The TAKE with MaryAlice Parks
With this president it is easy to get swept up in conversations about personality over policy.
"I don't think I've changed positions at all. We're working on background checks. There are things we can do. But we already have very serious background checks. We have strong background checks," Trump told reporters at the White House on Wednesday.
And he suggested ways to stimulate the economy while also arguing such plans were unnecessary.
But beyond the confusing press conferences, the administration this week moved on new rules and that, if enacted, would have serious consequences for families and children crossing the border. The new plan would allow the government to detain migrant families traveling with children indefinitely, effectively calling for an end to the federal government's agreement not to hold children for long periods of time because it's detrimental to their health.
More, Trump publicly insulted a NATO ally and postponed a trip to Denmark in a way that could have jeopardized the relationship in ways that reach beyond his tenure.
The week started with anxiety about a possible recession on the horizon. It's hard to imagine such unpredictable and even manic rhetoric from this White House could do anything to reassure markets or investors. In fact, businesses tend to appreciate stability and time to plan.
The RUNDOWN with Alisa Wiersema
Trump hasn't been the only Republican brought up by 2020 Democrats on the campaign trail -- Senate Majority Leader Mitch McConnell also frequently appears in stump speeches.
Recently, most Democratic candidates have been slamming McConnell as the ring-leader responsible for blocking the passage of gun legislation.
But some Democrats also have tied their assertions of McConnell's political moves to preventing the end of the Senate filibuster. According to those Democrats, ending the procedure in the upper chamber would help facilitate the passage of policies that otherwise wouldn't have much Republican support -- provided Democrats maintain control of the House and gain control of the Senate in 2020.
Sen. Elizabeth Warren, D-Mass., has been steadily leading the charge on ending the filibuster, while other Senate Democratic presidential candidates have been largely noncommittal.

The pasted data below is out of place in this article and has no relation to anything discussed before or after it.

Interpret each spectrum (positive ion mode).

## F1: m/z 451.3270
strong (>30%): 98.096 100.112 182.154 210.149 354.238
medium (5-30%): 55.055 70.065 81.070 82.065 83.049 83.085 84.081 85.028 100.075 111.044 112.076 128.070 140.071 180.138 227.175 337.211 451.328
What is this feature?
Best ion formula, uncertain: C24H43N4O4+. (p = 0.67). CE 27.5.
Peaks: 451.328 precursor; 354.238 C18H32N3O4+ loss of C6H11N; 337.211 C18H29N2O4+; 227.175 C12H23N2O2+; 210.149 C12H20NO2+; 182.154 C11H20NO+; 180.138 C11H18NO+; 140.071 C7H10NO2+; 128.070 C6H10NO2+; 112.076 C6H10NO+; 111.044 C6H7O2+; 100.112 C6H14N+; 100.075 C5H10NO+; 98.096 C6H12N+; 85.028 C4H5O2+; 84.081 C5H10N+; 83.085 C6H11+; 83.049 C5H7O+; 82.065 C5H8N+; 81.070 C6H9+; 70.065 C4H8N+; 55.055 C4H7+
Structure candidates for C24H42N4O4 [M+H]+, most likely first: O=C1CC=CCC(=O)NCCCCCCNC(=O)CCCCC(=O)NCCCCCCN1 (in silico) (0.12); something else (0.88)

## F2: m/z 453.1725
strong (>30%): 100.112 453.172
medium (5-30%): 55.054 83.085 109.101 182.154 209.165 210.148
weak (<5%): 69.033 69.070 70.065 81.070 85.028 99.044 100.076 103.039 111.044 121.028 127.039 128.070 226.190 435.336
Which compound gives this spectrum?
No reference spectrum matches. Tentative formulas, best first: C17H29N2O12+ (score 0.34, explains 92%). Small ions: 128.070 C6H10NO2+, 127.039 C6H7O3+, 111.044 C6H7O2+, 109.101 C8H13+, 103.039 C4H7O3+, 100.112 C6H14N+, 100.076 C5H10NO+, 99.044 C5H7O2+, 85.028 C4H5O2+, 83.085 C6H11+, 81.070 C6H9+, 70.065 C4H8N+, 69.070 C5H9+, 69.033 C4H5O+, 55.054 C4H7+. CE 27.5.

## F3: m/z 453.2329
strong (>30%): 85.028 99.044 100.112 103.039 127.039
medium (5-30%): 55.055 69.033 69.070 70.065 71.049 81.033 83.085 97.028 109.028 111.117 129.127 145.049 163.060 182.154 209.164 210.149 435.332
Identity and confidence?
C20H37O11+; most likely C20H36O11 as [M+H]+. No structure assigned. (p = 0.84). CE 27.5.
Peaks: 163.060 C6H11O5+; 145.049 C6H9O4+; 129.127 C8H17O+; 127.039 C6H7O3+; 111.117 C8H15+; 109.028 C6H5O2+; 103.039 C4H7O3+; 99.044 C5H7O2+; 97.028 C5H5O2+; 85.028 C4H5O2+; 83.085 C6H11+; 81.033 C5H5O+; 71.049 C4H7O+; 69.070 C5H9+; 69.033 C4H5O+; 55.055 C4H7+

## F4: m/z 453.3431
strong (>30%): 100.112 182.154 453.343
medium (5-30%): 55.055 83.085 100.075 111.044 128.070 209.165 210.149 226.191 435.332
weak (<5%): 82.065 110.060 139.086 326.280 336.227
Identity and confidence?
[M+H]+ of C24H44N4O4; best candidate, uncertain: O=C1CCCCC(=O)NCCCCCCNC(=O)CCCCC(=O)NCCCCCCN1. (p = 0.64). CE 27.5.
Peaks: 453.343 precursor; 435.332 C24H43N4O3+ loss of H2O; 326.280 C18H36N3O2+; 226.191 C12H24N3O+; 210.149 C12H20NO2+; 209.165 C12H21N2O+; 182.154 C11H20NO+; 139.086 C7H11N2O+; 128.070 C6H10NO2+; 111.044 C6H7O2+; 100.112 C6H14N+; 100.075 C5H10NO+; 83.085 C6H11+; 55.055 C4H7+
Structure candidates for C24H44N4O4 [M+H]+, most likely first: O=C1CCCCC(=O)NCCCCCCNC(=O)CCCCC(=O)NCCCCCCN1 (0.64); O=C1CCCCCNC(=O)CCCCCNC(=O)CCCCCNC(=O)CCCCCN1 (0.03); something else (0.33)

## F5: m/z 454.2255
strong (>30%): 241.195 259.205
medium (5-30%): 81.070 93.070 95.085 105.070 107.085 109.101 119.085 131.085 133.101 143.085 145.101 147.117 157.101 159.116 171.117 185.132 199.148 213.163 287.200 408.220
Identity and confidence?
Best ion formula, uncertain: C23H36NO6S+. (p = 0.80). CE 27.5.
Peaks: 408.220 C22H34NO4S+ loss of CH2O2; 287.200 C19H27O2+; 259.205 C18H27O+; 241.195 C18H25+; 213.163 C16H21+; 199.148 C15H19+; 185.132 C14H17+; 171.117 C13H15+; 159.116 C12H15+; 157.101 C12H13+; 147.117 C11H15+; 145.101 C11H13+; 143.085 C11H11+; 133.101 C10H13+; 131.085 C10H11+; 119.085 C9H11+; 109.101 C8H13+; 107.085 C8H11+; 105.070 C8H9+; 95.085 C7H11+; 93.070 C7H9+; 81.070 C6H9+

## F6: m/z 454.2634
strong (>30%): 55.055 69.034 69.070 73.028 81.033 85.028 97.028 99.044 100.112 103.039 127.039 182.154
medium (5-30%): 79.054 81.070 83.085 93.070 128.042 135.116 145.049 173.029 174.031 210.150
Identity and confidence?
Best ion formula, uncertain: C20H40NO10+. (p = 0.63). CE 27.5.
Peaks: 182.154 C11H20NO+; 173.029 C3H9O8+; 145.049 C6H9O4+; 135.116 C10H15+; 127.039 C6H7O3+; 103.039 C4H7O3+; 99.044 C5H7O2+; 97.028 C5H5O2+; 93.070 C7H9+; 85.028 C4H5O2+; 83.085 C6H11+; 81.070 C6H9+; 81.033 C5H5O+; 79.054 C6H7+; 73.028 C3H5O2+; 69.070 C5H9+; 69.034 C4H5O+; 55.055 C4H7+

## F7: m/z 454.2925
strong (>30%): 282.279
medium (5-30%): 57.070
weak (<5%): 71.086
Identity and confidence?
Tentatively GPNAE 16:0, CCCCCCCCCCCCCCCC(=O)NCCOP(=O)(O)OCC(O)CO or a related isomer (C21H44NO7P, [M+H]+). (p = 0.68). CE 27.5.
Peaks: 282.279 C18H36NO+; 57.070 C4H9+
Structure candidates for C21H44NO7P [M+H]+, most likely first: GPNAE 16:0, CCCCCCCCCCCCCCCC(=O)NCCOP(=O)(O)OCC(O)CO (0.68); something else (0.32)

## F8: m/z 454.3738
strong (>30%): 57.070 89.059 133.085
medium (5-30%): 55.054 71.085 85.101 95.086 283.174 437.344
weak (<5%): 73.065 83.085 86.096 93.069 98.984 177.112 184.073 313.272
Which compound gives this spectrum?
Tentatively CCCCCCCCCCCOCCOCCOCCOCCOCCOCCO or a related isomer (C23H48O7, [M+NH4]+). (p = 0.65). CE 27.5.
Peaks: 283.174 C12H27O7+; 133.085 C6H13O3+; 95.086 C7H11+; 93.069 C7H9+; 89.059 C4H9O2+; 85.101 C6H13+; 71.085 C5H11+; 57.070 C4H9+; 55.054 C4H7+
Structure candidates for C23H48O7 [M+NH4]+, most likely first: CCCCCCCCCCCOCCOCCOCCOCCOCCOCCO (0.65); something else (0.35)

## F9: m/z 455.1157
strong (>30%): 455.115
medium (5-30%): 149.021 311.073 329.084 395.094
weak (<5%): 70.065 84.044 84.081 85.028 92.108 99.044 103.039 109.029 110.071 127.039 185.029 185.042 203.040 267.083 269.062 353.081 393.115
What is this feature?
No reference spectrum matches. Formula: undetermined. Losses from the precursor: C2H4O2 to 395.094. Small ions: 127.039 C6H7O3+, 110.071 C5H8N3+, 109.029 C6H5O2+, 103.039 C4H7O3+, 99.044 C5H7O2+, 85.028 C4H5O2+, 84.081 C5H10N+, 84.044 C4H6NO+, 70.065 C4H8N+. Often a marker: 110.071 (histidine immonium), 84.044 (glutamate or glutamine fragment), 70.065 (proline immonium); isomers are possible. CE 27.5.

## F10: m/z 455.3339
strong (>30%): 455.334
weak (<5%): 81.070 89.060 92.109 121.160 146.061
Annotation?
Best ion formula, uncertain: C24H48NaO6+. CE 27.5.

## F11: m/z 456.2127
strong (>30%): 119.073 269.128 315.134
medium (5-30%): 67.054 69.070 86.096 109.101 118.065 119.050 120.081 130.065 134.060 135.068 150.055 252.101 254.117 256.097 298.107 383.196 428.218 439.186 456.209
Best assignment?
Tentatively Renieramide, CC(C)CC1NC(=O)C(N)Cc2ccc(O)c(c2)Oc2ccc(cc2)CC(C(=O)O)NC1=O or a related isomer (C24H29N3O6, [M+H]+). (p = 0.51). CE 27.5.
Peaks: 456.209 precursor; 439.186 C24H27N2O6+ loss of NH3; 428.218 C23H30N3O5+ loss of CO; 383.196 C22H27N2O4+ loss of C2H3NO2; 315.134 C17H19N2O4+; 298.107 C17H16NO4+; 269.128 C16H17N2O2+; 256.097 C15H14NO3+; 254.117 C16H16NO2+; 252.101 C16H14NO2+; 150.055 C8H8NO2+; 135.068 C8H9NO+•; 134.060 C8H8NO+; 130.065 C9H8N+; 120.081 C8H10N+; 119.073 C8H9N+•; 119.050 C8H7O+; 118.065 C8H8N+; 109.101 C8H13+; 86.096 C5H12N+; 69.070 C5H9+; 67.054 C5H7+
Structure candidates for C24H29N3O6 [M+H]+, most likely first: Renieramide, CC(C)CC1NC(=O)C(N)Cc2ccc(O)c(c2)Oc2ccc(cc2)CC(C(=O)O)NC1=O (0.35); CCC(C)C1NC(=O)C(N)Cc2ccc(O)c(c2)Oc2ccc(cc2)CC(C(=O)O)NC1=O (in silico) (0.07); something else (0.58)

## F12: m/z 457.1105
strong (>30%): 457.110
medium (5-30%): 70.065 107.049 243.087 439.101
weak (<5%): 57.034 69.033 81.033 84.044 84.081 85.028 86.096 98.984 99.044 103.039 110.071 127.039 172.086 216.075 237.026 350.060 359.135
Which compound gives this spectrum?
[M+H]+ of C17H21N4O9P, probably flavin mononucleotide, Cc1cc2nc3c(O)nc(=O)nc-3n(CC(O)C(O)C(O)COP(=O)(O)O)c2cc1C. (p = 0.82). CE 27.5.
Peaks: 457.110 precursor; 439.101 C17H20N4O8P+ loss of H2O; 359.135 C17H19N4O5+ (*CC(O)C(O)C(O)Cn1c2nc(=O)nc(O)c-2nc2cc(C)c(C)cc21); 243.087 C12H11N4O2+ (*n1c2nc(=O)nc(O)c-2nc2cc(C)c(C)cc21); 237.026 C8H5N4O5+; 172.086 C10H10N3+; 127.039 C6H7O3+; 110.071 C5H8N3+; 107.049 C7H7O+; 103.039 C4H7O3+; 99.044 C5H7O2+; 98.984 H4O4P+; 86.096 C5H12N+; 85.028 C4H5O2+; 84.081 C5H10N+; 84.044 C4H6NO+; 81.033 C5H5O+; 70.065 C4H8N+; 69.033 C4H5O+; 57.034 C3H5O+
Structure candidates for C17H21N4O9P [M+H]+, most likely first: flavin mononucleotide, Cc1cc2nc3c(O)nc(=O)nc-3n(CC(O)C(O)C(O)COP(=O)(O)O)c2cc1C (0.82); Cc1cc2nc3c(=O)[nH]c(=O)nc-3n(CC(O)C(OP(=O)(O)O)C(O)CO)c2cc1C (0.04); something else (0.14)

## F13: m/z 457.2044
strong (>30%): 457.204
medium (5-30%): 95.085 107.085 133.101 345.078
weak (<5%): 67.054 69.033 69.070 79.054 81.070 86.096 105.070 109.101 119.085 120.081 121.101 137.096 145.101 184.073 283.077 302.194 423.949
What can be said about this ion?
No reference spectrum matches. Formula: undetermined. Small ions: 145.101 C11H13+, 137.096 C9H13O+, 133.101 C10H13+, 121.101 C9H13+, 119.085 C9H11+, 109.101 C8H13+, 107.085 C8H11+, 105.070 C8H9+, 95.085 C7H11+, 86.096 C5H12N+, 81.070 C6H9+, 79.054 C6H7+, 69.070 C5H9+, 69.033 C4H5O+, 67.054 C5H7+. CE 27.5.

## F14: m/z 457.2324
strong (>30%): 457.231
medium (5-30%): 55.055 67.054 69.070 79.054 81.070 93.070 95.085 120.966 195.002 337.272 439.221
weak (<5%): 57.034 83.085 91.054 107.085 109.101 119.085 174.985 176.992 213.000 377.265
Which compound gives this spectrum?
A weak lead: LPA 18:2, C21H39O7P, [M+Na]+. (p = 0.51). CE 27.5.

That bubbling talk on the trail seems to have struck a nerve with the Senate majority leader, who issued a pointed rebuke of those White House hopefuls in a New York Times op-ed on Thursday.
"On this subject, like so many others, what was recently fringe nonsense seems to be rapidly becoming mainstream Democratic dogma," McConnell wrote.
What McConnell failed to mention in his staunch defense of the much-debated rule is that the president is another high-profile figure calling for its end. Although presidents do not set Senate rules, it seems the Senate majority leader will have to navigate his defense of the filibuster on both sides of the aisle.
The TIP with Benjamin Siegel
Washington Gov. Jay Inslee has ended his climate change-centric presidential bid, but Democrats' focus on the environment isn't receding.
Activists are still pushing the Democratic National Committee to approve a climate-centric debate for the presidential candidates. Party officials rejected that motion in a committee vote on Thursday, and DNC Chairman Tom Perez and other officials have argued that approving a climate debate would effectively elevate one issue over others. The candidates, they have pointed out, are free to participate in climate change forums and town halls -- such as next month's event hosted on CNN. Advocates say they plan to bring the matter to the general session of the DNC's summer meeting for a vote.
Inslee, Rep. Alexandria Ocasio-Cortez and other party figures and activists have argued that climate change is the most urgent issue facing the country -- a mounting threat that they say overshadows nearly every other matter facing Democrats and American voters. And though he's leaving the national campaign trail to pursue a third term as governor, Inslee said his mission will not end.
"It has been a profound honor to work with you on our mission to defeat climate change. I'm proud of what we've accomplished, both in the presidential race and in my role as governor of Washington -- where we have established a model of progressive action for the country," he wrote on Twitter Thursday. "The state of Washington has provided the nation a road map for climate action, innovation, and economic growth. And we're not done yet."
ABC News' "Start Here" podcast. Friday morning's episode features FiveThirtyEight Editor-in-Chief Nate Silver, who explains what Washington Gov. Jay Inslee's dropping out of the race tells us about the 2020 presidential field. And retired Marine colonel and ABC News contributor Stephen Ganyard talks about why there are no winners, including the U.S., in the trade war between Japan and South Korea. http://apple.co/2HPocUL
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